Jane Harris

Works on Paper

10 February – 11 March 2017

Two Rooms is very pleased to invite British artist, Jane Harris to New Zealand to exhibit new works on paper.  Harris first exhibited at Two Rooms in 2007 alongside other international artists in Painting One.  Her meticulous paintings are based on the deceptively simple geometry of the elliptical form yet defy easy categorization. Both highly controlled and optically unstable, Harris revels in entertaining opposites: abstract/figurative, flat/spatial, cerebral/decorative, and contrived/playful. These dichotomies, however, do not engender any uncertainty, but instead manifest themselves in paintings that are rigorously intellectual, physically commanding, and potently spiritual.

Drawing is an important feature of her work, which is employed in two distinct ways. In the process of making her paintings, the drawn shape is always the starting point. She has also always produced drawings for exhibition. Using the same process as in her painting, she combines variations on the elliptical form, B mechanical pencils, cold-pressed heavy watercolor paper and architectural templates.  She describes her methodology:

By utilising the surface properties of the paper, I seek to draw attention to the physicality of the drawing and its illusory and optical qualities simultaneously. My approach is calculated, exact and rigorous, but by the detailed adjustments made to the proportions, the edging and the relative positioning of the shapes, an unexpected individuality, visual rhythm and sensual playfulness to each drawing occurs.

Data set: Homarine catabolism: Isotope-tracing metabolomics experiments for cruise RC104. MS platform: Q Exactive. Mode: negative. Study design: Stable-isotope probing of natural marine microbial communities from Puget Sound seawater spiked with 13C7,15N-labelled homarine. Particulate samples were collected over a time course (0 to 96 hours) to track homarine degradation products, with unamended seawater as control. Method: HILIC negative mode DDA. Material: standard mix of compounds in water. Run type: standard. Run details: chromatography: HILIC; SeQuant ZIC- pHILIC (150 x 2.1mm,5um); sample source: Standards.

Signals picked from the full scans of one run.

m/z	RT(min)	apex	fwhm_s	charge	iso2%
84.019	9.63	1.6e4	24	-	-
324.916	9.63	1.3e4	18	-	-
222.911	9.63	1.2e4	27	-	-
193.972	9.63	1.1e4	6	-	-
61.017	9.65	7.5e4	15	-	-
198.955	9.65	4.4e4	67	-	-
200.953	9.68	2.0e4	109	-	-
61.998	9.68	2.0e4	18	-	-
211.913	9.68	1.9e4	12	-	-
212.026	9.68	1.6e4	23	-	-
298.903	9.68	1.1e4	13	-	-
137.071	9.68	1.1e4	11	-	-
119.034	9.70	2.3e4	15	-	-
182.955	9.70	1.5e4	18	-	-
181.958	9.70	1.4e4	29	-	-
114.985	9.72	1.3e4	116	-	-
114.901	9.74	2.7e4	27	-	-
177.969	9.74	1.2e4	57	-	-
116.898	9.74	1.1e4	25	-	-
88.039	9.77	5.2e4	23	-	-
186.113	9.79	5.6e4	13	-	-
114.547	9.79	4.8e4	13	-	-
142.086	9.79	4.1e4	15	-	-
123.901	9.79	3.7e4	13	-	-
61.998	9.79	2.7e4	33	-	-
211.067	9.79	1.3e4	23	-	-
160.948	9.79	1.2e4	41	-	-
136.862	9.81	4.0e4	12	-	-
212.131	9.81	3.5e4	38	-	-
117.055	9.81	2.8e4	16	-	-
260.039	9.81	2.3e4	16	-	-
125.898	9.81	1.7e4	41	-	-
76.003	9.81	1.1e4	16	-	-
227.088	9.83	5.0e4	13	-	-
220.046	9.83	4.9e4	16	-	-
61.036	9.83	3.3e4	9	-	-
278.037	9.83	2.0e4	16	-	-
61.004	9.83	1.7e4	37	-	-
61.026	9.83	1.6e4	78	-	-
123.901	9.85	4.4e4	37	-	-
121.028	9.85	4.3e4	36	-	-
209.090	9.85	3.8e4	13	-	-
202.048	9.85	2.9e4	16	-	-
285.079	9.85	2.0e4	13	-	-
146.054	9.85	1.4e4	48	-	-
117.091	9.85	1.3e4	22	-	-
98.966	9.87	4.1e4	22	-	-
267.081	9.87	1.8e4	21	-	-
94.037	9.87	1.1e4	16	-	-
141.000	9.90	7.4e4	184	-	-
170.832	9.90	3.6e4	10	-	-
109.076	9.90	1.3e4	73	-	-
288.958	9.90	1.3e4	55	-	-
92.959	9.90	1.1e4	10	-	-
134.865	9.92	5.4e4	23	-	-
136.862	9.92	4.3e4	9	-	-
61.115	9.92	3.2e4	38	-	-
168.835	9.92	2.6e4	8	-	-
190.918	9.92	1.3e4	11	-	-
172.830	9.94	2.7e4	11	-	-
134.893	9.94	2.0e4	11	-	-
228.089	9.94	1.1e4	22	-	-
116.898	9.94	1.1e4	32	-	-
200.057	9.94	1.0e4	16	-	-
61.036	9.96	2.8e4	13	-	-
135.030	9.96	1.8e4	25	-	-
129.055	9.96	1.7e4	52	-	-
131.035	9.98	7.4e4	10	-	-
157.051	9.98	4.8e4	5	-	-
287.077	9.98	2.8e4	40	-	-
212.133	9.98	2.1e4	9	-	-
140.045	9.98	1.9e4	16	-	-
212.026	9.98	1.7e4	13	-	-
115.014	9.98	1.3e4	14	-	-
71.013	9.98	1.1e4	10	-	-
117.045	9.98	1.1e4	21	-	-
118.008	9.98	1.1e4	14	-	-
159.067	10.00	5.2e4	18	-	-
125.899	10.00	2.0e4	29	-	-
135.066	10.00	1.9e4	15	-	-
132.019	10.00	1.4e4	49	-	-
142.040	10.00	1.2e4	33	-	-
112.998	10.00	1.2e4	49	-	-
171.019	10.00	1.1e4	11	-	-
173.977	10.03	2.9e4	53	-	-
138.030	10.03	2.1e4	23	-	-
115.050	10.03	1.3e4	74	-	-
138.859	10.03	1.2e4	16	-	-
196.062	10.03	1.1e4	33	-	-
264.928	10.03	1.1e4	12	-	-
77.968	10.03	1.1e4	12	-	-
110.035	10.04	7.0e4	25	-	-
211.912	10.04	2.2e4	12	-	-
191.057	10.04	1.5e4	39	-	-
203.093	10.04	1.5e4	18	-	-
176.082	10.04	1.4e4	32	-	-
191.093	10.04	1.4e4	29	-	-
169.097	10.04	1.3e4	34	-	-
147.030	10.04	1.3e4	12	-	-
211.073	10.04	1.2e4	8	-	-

The works in this exhibition combine graphite and watercolour. Watercolour is another medium Harris has employed since her student days and has played an equally important part in her practice however they are rarely exhibited. Harris was awarded two prestigious residencies at the Josef and Anni Albers Foundation in Bethany, Connecticut in 2011 and 2015 during which she decided to concentrate solely on producing works on paper. During this time of investigation, although still utilising the elliptical form as her primary motif, she hit upon the idea of coupling her pencil drawing techniques with her watercolour techniques. It is a result of this combining of two different processes and mediums that these new works have emerged. With this body of work, Harris has mixed pools of colour and applied them in such a manner that they fuse and separate within the same painted area, creating ambiguous depths and distinctive surfaces.

They have a metallic, lustrous quality combined with a luminosity only achievable in watercolour. Harris clarifies this further:

What intrigues and excites me is what happens at the junctures where the watercolour shapes meet the graphite shapes and the white shapes of the paper. Different spatial events occur, on the surface and above or in front of the surface and shapes flip from figures to grounds within each work.

The Orbiter pure pencil drawings are punchier yet softer; the velvety sheen of the pencil, whose reflective quality has something in common with the metallic pigments Harris favours, settles into the grain of the paper. The smaller watercolour/graphite works in the exhibition are part of a series of studies for a commission to design a flag for the three FRACs (Fonds Régional d’Art Contemporain) of the new region of La Nouvelle Aquitaine in SW France to celebrate their new partnership. Each share the paradox that while they insistently call attention to their material facticity on the surface, their animation to the eye gives them life in the imagination.